“The character (Melur) represents a traditional Malay woman living in Malaya during the Emergency. Someone’s grandparents might have gone through the experience she went through ... so that is exciting for me to bring this character to the stage. My own family members have such memories (of the Emergency). Their experience and stories let me appreciate history more. The history of this land and its people,” says Tria.
“I can’t say Melur and I have anything in common as she lived in a different era with a different set of social rules. She is very traditional and proud of her Malay heritage. However, there is this one time where she defies her husband and that is something out of the ordinary for someone like Melur. So in that instance, she is more like me ... because I love breaking the rules. You can ask my mum, she can vouch for this!” she adds.
As a central character, Tria admits that the scary elements of the musical were sometimes a challenge.
“It is amazing that I’m doing a horror musical. I am a scaredy cat, actually. I must admit I have been having nightmares. But it is not too worrying for me because I know it is part of the territory and you are expected to get a little spooked when you have a horror character like the pontianak involved (in a production).”
In the musical, the songs carry a lot of emotional weight, a reflection of the songwriting team’s growing maturity.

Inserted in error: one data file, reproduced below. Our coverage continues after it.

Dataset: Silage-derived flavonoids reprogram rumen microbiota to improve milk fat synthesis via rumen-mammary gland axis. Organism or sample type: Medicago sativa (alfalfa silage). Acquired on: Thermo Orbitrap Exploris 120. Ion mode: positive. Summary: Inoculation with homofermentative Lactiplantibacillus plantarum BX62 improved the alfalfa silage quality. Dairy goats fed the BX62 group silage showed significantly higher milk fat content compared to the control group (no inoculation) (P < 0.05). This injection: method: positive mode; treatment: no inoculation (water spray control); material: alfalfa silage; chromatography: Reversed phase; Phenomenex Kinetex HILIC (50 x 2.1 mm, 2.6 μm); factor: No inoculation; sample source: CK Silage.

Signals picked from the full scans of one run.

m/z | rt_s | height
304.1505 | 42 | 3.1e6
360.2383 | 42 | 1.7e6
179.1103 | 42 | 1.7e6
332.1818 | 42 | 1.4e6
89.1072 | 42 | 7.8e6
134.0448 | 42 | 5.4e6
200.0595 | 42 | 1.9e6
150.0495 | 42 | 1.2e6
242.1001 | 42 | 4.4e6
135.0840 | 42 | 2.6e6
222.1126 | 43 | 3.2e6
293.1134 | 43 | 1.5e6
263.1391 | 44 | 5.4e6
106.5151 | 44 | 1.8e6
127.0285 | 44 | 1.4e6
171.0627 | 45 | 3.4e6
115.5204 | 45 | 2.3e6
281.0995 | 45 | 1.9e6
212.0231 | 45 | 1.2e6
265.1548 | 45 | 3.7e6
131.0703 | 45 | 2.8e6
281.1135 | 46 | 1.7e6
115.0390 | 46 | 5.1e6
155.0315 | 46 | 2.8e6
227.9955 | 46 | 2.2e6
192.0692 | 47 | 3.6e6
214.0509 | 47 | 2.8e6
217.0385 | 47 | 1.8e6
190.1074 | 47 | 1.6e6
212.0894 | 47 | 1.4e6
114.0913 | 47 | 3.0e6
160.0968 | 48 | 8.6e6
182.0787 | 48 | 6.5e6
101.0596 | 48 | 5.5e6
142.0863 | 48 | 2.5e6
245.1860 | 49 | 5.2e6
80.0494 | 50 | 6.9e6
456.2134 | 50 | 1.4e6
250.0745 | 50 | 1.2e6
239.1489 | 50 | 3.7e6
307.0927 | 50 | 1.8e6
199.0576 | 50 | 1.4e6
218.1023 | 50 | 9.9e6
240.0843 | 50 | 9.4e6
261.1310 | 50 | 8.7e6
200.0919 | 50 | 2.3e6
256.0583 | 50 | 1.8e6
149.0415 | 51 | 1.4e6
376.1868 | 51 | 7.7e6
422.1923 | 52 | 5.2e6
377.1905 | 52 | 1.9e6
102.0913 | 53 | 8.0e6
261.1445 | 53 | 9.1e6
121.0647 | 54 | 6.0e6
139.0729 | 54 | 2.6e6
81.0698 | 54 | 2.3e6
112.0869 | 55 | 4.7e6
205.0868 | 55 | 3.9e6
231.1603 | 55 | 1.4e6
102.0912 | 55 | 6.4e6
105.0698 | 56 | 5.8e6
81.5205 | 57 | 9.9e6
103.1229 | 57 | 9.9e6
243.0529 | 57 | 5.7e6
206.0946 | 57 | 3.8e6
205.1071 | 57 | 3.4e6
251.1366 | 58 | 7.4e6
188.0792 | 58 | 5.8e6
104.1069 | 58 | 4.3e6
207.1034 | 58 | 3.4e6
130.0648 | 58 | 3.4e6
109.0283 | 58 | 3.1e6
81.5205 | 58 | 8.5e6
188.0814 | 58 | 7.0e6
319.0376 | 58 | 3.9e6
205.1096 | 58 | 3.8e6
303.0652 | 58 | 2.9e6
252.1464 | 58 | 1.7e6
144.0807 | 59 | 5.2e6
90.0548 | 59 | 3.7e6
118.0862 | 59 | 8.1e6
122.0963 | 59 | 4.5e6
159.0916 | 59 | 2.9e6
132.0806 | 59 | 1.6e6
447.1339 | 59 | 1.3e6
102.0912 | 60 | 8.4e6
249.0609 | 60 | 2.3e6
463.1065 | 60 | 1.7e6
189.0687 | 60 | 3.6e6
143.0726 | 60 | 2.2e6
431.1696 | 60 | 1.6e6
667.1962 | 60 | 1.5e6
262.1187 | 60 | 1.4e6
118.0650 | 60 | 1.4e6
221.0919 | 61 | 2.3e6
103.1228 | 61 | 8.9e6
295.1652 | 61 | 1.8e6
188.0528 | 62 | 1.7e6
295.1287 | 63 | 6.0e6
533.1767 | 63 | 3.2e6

But Tria is mentally prepared to deliver them.
“Most of the songs are emotional and haunting. I just hope I will not cry too much during the performance,” she says.
According to Chalmers, his character is based on Field Marshal Sir Gerald Templer, who lead British forces during the Malayan Emergency, one of the few successful counter-insurgency operations undertaken by the Western powers during the Cold War.
“Wilson is the ‘villain’ of the show and is tasked with eliminating the communist insurgency. He is ruthless but loving. Forgiving yet cruel. I am very excited to play this character. Is he like me in real life? Do you really want to know?” says Chalmers with a laugh.
Interestingly, Chalmers’ maternal grand uncle was the late Tan Sri Dr C.C. Too, a leading authority on psychological warfare and counter-insurgency. He played a key role in fighting the communist forces in Malaysia.
“My grand uncle would have certainly worked alongside Templer as I managed to learn much about the British officer and his mindset in my grand uncle’s biography (The Story Of A Psy-Warrior: Tan Sri Dr C.C. Too). History certainly has an interesting way of playing things out,” he concludes.
Melur The Musical will play at Nero Event Space, PJPAC, 1 Utama Shopping Centre in Petaling Jaya, Selangor from Feb 16-19 and Feb 23-26. More info here.